The initiative taken by the department to improve its management at all levels is welcomed. Deputy Chairperson, this area of management has contributed to lots of the problems experienced by the Health department nationally. Properly qualified people and people with relevant skills and experience will be appointed to these critical positions in future.
Teenage pregnancy is a worry. It is still prevalent in our schools. As the ANC we believe that the introduction of the school nurse programme will alleviate the health problems we have in our schools. We believe that recruiting retired nurses will yield positive results, because they are more experienced at all levels, particularly in educating boys and girls on issues of sex, prevention and pregnancy.
In the NCOP's programme of "Taking Parliament to the People", provinces such as Limpopo and the Free State were visited. Deputy Chairperson, it will be interesting to hear from the MECs to what extent they have addressed the challenges identified and reported by the NCOP visit. The same applies to KwaZulu-Natal, KZN. The Social Services select committee also paid a visit to this province, where a number of problems were identified and reported to the relevant office.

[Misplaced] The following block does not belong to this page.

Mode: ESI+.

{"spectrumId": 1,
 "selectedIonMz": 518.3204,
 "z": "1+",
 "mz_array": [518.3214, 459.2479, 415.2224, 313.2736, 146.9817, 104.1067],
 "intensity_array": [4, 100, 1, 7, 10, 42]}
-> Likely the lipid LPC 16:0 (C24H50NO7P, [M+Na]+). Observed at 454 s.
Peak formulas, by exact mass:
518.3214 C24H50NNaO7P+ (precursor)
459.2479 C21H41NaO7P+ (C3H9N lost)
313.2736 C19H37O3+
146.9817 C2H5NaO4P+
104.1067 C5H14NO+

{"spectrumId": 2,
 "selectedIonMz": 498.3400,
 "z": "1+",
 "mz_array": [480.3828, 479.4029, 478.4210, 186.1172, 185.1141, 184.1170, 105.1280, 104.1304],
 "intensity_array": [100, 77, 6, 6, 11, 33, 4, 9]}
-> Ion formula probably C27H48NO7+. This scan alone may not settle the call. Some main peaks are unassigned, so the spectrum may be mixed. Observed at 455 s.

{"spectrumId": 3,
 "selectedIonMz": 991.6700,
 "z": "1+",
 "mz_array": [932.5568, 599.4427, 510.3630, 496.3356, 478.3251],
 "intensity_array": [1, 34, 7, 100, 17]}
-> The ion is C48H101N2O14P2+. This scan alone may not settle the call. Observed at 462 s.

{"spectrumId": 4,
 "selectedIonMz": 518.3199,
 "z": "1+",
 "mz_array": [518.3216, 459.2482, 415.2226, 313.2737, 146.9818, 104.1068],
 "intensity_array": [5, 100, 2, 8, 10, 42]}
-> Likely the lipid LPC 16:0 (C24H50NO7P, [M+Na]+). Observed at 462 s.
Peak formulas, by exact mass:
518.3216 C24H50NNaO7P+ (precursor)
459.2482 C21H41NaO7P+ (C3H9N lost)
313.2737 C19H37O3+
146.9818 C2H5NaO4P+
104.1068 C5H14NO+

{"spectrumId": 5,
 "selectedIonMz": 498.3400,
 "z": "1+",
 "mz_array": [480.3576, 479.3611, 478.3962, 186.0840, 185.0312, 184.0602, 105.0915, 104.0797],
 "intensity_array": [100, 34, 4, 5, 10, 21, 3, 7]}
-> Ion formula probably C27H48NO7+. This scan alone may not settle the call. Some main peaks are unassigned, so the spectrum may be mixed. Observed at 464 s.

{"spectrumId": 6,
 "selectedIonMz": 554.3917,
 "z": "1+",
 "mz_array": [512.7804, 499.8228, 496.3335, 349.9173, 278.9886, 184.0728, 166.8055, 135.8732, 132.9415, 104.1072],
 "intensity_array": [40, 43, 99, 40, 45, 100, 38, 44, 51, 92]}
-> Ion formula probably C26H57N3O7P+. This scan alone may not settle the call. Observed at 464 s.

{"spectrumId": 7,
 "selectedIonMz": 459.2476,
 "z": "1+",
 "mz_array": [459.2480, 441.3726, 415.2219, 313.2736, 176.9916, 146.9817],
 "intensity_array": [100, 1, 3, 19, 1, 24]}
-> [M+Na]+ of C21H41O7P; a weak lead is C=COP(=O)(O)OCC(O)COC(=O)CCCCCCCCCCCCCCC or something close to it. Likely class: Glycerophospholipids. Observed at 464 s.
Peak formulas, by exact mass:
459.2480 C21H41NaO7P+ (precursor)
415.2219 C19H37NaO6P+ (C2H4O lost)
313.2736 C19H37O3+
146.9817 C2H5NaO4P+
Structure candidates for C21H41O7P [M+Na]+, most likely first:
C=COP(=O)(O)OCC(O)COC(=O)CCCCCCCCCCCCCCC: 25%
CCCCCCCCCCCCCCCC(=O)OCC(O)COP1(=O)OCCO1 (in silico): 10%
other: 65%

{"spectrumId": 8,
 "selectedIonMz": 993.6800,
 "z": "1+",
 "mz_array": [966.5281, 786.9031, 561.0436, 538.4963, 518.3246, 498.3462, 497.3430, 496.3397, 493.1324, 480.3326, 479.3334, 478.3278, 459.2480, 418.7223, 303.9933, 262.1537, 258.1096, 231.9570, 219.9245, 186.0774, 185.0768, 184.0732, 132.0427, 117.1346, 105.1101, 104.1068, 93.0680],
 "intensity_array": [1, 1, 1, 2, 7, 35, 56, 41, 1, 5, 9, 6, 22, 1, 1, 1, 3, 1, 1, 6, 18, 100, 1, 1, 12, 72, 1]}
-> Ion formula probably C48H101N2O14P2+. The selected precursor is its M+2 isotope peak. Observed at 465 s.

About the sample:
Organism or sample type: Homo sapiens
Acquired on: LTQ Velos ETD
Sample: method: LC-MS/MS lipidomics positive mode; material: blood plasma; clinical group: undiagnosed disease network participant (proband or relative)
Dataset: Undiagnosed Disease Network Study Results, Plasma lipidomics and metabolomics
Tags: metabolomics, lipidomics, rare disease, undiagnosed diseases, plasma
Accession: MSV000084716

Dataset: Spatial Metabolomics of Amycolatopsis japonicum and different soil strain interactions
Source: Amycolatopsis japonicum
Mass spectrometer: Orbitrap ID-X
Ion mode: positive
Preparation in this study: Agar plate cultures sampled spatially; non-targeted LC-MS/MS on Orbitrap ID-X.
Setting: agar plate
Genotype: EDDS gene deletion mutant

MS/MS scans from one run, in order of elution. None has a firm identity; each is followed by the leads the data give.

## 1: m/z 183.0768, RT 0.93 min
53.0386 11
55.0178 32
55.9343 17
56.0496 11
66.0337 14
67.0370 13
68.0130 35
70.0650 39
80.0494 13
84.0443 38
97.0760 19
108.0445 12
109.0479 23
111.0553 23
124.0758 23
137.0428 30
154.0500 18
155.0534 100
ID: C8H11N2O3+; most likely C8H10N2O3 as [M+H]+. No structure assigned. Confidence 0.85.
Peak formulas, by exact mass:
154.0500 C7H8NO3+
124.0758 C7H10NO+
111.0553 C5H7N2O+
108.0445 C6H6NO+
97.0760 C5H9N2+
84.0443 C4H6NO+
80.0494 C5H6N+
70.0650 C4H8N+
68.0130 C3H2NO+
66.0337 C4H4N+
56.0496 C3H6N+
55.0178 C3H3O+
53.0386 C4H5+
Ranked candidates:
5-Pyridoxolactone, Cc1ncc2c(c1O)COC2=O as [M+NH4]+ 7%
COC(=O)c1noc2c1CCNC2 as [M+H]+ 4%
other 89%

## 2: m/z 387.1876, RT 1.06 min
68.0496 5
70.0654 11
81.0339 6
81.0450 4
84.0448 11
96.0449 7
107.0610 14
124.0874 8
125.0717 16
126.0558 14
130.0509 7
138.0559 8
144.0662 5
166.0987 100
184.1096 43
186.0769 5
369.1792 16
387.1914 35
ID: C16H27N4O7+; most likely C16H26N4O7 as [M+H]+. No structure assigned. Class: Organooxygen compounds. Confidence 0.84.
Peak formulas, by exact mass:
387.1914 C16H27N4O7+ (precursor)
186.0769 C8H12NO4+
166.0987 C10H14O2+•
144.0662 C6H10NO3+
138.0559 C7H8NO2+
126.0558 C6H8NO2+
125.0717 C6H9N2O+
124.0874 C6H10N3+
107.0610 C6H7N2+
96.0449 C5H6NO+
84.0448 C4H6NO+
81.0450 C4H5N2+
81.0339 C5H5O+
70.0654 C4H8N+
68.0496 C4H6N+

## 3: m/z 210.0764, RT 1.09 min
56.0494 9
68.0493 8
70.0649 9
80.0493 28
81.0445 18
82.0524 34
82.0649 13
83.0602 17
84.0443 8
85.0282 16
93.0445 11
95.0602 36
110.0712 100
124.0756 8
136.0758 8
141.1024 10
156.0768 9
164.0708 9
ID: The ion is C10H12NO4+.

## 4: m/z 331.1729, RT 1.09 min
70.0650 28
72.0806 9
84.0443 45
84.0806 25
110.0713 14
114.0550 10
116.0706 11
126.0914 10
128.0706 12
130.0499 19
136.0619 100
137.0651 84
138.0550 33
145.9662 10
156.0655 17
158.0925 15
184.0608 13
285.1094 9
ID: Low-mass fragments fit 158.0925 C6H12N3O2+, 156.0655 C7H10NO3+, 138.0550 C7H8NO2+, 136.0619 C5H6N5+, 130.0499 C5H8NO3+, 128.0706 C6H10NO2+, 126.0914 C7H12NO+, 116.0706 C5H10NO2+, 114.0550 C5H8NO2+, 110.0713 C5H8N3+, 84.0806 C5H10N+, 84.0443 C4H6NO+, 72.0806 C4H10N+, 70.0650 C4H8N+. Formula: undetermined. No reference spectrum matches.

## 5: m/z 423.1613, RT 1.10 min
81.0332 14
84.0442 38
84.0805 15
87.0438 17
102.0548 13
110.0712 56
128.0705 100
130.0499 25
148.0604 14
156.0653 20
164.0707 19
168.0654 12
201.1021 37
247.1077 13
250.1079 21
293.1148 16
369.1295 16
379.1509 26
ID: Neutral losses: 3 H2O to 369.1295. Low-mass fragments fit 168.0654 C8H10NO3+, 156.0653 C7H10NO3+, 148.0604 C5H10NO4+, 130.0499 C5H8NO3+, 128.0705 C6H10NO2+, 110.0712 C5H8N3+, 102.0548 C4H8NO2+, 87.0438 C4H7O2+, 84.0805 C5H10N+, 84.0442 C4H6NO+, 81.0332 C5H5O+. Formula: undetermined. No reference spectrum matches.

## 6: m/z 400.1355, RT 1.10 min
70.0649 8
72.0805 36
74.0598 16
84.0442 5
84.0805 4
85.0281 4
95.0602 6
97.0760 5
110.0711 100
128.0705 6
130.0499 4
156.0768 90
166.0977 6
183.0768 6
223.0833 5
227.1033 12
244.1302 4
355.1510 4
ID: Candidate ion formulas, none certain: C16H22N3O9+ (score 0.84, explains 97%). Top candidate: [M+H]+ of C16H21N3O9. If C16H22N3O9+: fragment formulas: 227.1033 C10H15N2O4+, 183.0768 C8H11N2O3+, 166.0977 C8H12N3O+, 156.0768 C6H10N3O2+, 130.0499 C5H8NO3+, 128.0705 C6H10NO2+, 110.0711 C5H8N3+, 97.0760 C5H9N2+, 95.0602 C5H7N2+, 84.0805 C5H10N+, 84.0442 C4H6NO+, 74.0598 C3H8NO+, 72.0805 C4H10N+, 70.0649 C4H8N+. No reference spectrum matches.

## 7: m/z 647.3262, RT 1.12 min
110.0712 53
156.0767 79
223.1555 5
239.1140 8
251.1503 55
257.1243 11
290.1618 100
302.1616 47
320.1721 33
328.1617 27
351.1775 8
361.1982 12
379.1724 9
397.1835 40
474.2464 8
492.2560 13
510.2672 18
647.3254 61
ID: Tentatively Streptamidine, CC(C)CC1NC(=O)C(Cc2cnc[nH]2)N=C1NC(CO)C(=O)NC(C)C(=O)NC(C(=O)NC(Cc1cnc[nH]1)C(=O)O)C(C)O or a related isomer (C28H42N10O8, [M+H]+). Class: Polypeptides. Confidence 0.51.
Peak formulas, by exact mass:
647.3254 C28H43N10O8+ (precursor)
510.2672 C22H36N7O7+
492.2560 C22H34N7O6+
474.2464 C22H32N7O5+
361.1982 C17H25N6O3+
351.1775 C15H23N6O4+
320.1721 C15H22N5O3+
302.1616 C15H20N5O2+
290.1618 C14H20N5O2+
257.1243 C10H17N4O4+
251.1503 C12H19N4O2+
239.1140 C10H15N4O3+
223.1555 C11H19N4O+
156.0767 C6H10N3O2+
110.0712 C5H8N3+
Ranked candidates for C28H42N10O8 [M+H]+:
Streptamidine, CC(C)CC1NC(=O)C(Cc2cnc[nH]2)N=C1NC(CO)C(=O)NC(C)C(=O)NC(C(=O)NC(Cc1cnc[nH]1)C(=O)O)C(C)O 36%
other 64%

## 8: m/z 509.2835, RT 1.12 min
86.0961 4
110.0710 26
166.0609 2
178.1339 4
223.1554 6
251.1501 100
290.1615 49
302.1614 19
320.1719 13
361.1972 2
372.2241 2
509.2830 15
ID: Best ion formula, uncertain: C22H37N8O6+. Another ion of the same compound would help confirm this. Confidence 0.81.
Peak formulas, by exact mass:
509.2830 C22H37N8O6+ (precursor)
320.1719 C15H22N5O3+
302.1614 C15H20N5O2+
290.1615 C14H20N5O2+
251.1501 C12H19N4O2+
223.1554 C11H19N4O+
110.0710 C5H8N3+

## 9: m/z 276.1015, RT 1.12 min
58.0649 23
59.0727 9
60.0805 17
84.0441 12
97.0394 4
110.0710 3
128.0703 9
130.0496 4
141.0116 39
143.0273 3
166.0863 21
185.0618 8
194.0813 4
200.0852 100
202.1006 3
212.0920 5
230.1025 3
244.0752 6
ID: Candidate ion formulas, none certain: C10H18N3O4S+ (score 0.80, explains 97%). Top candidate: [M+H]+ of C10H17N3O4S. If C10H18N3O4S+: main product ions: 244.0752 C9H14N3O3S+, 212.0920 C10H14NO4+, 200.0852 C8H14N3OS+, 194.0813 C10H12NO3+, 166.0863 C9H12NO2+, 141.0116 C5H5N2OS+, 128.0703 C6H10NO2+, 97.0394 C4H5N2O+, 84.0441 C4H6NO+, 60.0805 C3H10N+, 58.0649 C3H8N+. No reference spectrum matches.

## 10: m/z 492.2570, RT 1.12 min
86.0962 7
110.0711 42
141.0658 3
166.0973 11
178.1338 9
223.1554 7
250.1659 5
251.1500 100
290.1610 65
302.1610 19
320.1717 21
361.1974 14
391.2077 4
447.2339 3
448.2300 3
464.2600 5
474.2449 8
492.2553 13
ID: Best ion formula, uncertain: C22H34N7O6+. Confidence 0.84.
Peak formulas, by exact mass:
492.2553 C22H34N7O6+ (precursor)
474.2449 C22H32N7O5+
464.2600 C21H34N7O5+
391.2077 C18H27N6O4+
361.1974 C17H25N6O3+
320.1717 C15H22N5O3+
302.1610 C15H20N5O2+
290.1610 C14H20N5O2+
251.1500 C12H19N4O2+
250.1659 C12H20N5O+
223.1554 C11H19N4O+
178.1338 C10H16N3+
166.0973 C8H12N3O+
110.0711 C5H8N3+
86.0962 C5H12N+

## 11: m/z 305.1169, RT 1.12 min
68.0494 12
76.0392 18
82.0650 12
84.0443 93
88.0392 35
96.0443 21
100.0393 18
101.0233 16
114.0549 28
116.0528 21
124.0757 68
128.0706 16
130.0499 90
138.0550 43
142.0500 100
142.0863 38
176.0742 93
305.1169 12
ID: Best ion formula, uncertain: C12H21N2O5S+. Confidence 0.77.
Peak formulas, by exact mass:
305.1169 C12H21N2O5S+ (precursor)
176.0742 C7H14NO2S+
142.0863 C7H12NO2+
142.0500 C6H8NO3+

In conclusion, the ANC-led government will continue to invest in research and development in the health sector, including infant mortality research, HIV prevention technologies, health status surveys, development of new medicines and indigenous knowledge systems. Lastly, I would like to support the report from the department. I thank you. [Applause.]